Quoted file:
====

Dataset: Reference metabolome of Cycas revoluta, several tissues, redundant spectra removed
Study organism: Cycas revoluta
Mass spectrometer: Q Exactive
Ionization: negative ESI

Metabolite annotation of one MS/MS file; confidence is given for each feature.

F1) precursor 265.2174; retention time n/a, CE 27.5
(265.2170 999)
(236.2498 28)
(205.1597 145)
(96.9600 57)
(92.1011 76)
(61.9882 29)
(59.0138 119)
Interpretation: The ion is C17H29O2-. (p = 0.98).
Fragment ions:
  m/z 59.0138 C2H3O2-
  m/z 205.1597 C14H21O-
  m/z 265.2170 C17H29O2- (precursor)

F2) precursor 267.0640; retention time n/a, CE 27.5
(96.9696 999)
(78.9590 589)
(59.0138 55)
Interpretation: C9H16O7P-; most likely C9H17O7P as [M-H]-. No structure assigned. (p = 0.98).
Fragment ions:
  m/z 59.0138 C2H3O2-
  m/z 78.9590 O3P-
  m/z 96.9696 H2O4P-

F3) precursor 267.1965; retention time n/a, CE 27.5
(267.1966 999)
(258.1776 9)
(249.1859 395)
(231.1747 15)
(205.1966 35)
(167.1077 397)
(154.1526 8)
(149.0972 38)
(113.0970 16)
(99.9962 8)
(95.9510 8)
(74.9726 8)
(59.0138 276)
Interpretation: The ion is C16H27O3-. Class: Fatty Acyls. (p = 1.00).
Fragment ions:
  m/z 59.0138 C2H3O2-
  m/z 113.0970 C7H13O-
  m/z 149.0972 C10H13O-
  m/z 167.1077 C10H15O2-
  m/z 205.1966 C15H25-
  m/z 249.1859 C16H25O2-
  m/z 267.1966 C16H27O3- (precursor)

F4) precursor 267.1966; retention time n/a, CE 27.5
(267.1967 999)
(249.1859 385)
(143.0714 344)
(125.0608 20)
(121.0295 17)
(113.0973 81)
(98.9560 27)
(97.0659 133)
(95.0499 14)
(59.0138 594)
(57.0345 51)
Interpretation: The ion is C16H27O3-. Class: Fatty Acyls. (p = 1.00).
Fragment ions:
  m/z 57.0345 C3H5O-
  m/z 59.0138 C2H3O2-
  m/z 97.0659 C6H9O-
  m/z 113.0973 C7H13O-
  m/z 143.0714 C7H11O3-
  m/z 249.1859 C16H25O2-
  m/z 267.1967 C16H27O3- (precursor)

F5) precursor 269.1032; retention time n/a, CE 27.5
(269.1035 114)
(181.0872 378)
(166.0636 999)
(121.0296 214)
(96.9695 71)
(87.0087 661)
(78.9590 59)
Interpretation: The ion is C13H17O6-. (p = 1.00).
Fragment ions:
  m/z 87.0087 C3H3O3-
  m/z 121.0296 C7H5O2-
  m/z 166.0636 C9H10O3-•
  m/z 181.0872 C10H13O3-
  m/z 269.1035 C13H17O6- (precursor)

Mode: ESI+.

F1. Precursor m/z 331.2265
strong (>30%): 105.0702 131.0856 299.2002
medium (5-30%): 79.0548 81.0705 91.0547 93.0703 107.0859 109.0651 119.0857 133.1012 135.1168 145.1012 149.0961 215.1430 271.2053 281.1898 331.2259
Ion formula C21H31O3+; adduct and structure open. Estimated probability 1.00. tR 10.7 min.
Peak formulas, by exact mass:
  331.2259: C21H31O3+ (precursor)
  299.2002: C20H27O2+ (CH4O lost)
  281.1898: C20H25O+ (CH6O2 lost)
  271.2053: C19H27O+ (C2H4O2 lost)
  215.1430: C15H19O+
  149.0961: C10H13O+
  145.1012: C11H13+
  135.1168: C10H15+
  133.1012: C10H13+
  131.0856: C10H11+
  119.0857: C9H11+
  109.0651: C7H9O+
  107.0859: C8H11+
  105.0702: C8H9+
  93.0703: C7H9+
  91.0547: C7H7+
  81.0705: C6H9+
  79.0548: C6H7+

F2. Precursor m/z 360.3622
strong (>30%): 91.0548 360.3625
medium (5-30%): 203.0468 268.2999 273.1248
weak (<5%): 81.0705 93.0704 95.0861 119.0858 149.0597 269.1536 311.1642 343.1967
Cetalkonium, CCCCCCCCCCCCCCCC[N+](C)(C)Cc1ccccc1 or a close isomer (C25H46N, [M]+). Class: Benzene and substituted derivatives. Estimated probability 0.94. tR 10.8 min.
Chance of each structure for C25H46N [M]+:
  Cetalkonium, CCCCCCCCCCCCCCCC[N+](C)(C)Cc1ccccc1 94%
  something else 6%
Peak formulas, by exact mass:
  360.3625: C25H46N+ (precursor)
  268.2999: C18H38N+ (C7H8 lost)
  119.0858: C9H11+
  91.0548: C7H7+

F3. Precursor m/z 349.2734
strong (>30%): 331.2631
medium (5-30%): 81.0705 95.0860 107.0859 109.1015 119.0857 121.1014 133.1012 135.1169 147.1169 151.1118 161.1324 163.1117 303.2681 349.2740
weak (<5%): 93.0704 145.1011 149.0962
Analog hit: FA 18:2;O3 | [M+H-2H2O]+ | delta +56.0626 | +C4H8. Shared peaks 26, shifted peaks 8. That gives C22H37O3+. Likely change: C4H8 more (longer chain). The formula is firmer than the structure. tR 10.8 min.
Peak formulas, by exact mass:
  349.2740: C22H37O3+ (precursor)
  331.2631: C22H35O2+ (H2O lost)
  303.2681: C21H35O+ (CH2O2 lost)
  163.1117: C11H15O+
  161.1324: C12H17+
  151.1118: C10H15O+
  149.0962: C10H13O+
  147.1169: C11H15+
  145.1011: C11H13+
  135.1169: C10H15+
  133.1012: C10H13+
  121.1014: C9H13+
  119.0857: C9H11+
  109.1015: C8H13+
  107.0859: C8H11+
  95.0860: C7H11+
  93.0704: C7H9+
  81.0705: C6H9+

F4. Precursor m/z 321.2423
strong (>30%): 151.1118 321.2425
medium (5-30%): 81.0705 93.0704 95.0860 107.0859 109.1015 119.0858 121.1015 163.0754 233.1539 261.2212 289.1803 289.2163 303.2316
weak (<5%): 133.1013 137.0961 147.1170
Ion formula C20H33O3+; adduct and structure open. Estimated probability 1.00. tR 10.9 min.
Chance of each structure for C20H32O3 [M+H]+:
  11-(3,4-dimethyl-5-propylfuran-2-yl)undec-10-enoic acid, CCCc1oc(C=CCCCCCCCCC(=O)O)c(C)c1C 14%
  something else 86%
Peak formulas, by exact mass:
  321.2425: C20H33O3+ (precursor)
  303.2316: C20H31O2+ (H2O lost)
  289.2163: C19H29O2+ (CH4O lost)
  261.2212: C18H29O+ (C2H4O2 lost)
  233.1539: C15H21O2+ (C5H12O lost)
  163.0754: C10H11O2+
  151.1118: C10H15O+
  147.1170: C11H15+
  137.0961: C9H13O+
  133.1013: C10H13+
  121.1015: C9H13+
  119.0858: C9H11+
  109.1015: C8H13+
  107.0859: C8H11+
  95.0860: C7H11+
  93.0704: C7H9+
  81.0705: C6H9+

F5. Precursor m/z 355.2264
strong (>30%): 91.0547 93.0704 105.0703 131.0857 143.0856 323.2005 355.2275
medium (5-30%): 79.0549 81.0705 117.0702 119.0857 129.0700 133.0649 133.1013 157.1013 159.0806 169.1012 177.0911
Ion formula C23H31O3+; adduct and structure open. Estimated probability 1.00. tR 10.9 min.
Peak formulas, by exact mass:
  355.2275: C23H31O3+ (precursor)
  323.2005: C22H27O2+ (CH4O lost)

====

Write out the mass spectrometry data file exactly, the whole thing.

Dataset: Reference metabolome of Cycas revoluta, several tissues, redundant spectra removed
Study organism: Cycas revoluta
Mass spectrometer: Q Exactive
Ionization: negative ESI

Metabolite annotation of one MS/MS file; confidence is given for each feature.

F1) precursor 265.2174; retention time n/a, CE 27.5
(265.2170 999)
(236.2498 28)
(205.1597 145)
(96.9600 57)
(92.1011 76)
(61.9882 29)
(59.0138 119)
Interpretation: The ion is C17H29O2-. (p = 0.98).
Fragment ions:
  m/z 59.0138 C2H3O2-
  m/z 205.1597 C14H21O-
  m/z 265.2170 C17H29O2- (precursor)

F2) precursor 267.0640; retention time n/a, CE 27.5
(96.9696 999)
(78.9590 589)
(59.0138 55)
Interpretation: C9H16O7P-; most likely C9H17O7P as [M-H]-. No structure assigned. (p = 0.98).
Fragment ions:
  m/z 59.0138 C2H3O2-
  m/z 78.9590 O3P-
  m/z 96.9696 H2O4P-

F3) precursor 267.1965; retention time n/a, CE 27.5
(267.1966 999)
(258.1776 9)
(249.1859 395)
(231.1747 15)
(205.1966 35)
(167.1077 397)
(154.1526 8)
(149.0972 38)
(113.0970 16)
(99.9962 8)
(95.9510 8)
(74.9726 8)
(59.0138 276)
Interpretation: The ion is C16H27O3-. Class: Fatty Acyls. (p = 1.00).
Fragment ions:
  m/z 59.0138 C2H3O2-
  m/z 113.0970 C7H13O-
  m/z 149.0972 C10H13O-
  m/z 167.1077 C10H15O2-
  m/z 205.1966 C15H25-
  m/z 249.1859 C16H25O2-
  m/z 267.1966 C16H27O3- (precursor)

F4) precursor 267.1966; retention time n/a, CE 27.5
(267.1967 999)
(249.1859 385)
(143.0714 344)
(125.0608 20)
(121.0295 17)
(113.0973 81)
(98.9560 27)
(97.0659 133)
(95.0499 14)
(59.0138 594)
(57.0345 51)
Interpretation: The ion is C16H27O3-. Class: Fatty Acyls. (p = 1.00).
Fragment ions:
  m/z 57.0345 C3H5O-
  m/z 59.0138 C2H3O2-
  m/z 97.0659 C6H9O-
  m/z 113.0973 C7H13O-
  m/z 143.0714 C7H11O3-
  m/z 249.1859 C16H25O2-
  m/z 267.1967 C16H27O3- (precursor)

F5) precursor 269.1032; retention time n/a, CE 27.5
(269.1035 114)
(181.0872 378)
(166.0636 999)
(121.0296 214)
(96.9695 71)
(87.0087 661)
(78.9590 59)
Interpretation: The ion is C13H17O6-. (p = 1.00).
Fragment ions:
  m/z 87.0087 C3H3O3-
  m/z 121.0296 C7H5O2-
  m/z 166.0636 C9H10O3-•
  m/z 181.0872 C10H13O3-
  m/z 269.1035 C13H17O6- (precursor)

Mode: ESI+.

F1. Precursor m/z 331.2265
strong (>30%): 105.0702 131.0856 299.2002
medium (5-30%): 79.0548 81.0705 91.0547 93.0703 107.0859 109.0651 119.0857 133.1012 135.1168 145.1012 149.0961 215.1430 271.2053 281.1898 331.2259
Ion formula C21H31O3+; adduct and structure open. Estimated probability 1.00. tR 10.7 min.
Peak formulas, by exact mass:
  331.2259: C21H31O3+ (precursor)
  299.2002: C20H27O2+ (CH4O lost)
  281.1898: C20H25O+ (CH6O2 lost)
  271.2053: C19H27O+ (C2H4O2 lost)
  215.1430: C15H19O+
  149.0961: C10H13O+
  145.1012: C11H13+
  135.1168: C10H15+
  133.1012: C10H13+
  131.0856: C10H11+
  119.0857: C9H11+
  109.0651: C7H9O+
  107.0859: C8H11+
  105.0702: C8H9+
  93.0703: C7H9+
  91.0547: C7H7+
  81.0705: C6H9+
  79.0548: C6H7+

F2. Precursor m/z 360.3622
strong (>30%): 91.0548 360.3625
medium (5-30%): 203.0468 268.2999 273.1248
weak (<5%): 81.0705 93.0704 95.0861 119.0858 149.0597 269.1536 311.1642 343.1967
Cetalkonium, CCCCCCCCCCCCCCCC[N+](C)(C)Cc1ccccc1 or a close isomer (C25H46N, [M]+). Class: Benzene and substituted derivatives. Estimated probability 0.94. tR 10.8 min.
Chance of each structure for C25H46N [M]+:
  Cetalkonium, CCCCCCCCCCCCCCCC[N+](C)(C)Cc1ccccc1 94%
  something else 6%
Peak formulas, by exact mass:
  360.3625: C25H46N+ (precursor)
  268.2999: C18H38N+ (C7H8 lost)
  119.0858: C9H11+
  91.0548: C7H7+

F3. Precursor m/z 349.2734
strong (>30%): 331.2631
medium (5-30%): 81.0705 95.0860 107.0859 109.1015 119.0857 121.1014 133.1012 135.1169 147.1169 151.1118 161.1324 163.1117 303.2681 349.2740
weak (<5%): 93.0704 145.1011 149.0962
Analog hit: FA 18:2;O3 | [M+H-2H2O]+ | delta +56.0626 | +C4H8. Shared peaks 26, shifted peaks 8. That gives C22H37O3+. Likely change: C4H8 more (longer chain). The formula is firmer than the structure. tR 10.8 min.
Peak formulas, by exact mass:
  349.2740: C22H37O3+ (precursor)
  331.2631: C22H35O2+ (H2O lost)
  303.2681: C21H35O+ (CH2O2 lost)
  163.1117: C11H15O+
  161.1324: C12H17+
  151.1118: C10H15O+
  149.0962: C10H13O+
  147.1169: C11H15+
  145.1011: C11H13+
  135.1169: C10H15+
  133.1012: C10H13+
  121.1014: C9H13+
  119.0857: C9H11+
  109.1015: C8H13+
  107.0859: C8H11+
  95.0860: C7H11+
  93.0704: C7H9+
  81.0705: C6H9+

F4. Precursor m/z 321.2423
strong (>30%): 151.1118 321.2425
medium (5-30%): 81.0705 93.0704 95.0860 107.0859 109.1015 119.0858 121.1015 163.0754 233.1539 261.2212 289.1803 289.2163 303.2316
weak (<5%): 133.1013 137.0961 147.1170
Ion formula C20H33O3+; adduct and structure open. Estimated probability 1.00. tR 10.9 min.
Chance of each structure for C20H32O3 [M+H]+:
  11-(3,4-dimethyl-5-propylfuran-2-yl)undec-10-enoic acid, CCCc1oc(C=CCCCCCCCCC(=O)O)c(C)c1C 14%
  something else 86%
Peak formulas, by exact mass:
  321.2425: C20H33O3+ (precursor)
  303.2316: C20H31O2+ (H2O lost)
  289.2163: C19H29O2+ (CH4O lost)
  261.2212: C18H29O+ (C2H4O2 lost)
  233.1539: C15H21O2+ (C5H12O lost)
  163.0754: C10H11O2+
  151.1118: C10H15O+
  147.1170: C11H15+
  137.0961: C9H13O+
  133.1013: C10H13+
  121.1015: C9H13+
  119.0858: C9H11+
  109.1015: C8H13+
  107.0859: C8H11+
  95.0860: C7H11+
  93.0704: C7H9+
  81.0705: C6H9+

F5. Precursor m/z 355.2264
strong (>30%): 91.0547 93.0704 105.0703 131.0857 143.0856 323.2005 355.2275
medium (5-30%): 79.0549 81.0705 117.0702 119.0857 129.0700 133.0649 133.1013 157.1013 159.0806 169.1012 177.0911
Ion formula C23H31O3+; adduct and structure open. Estimated probability 1.00. tR 10.9 min.
Peak formulas, by exact mass:
  355.2275: C23H31O3+ (precursor)
  323.2005: C22H27O2+ (CH4O lost)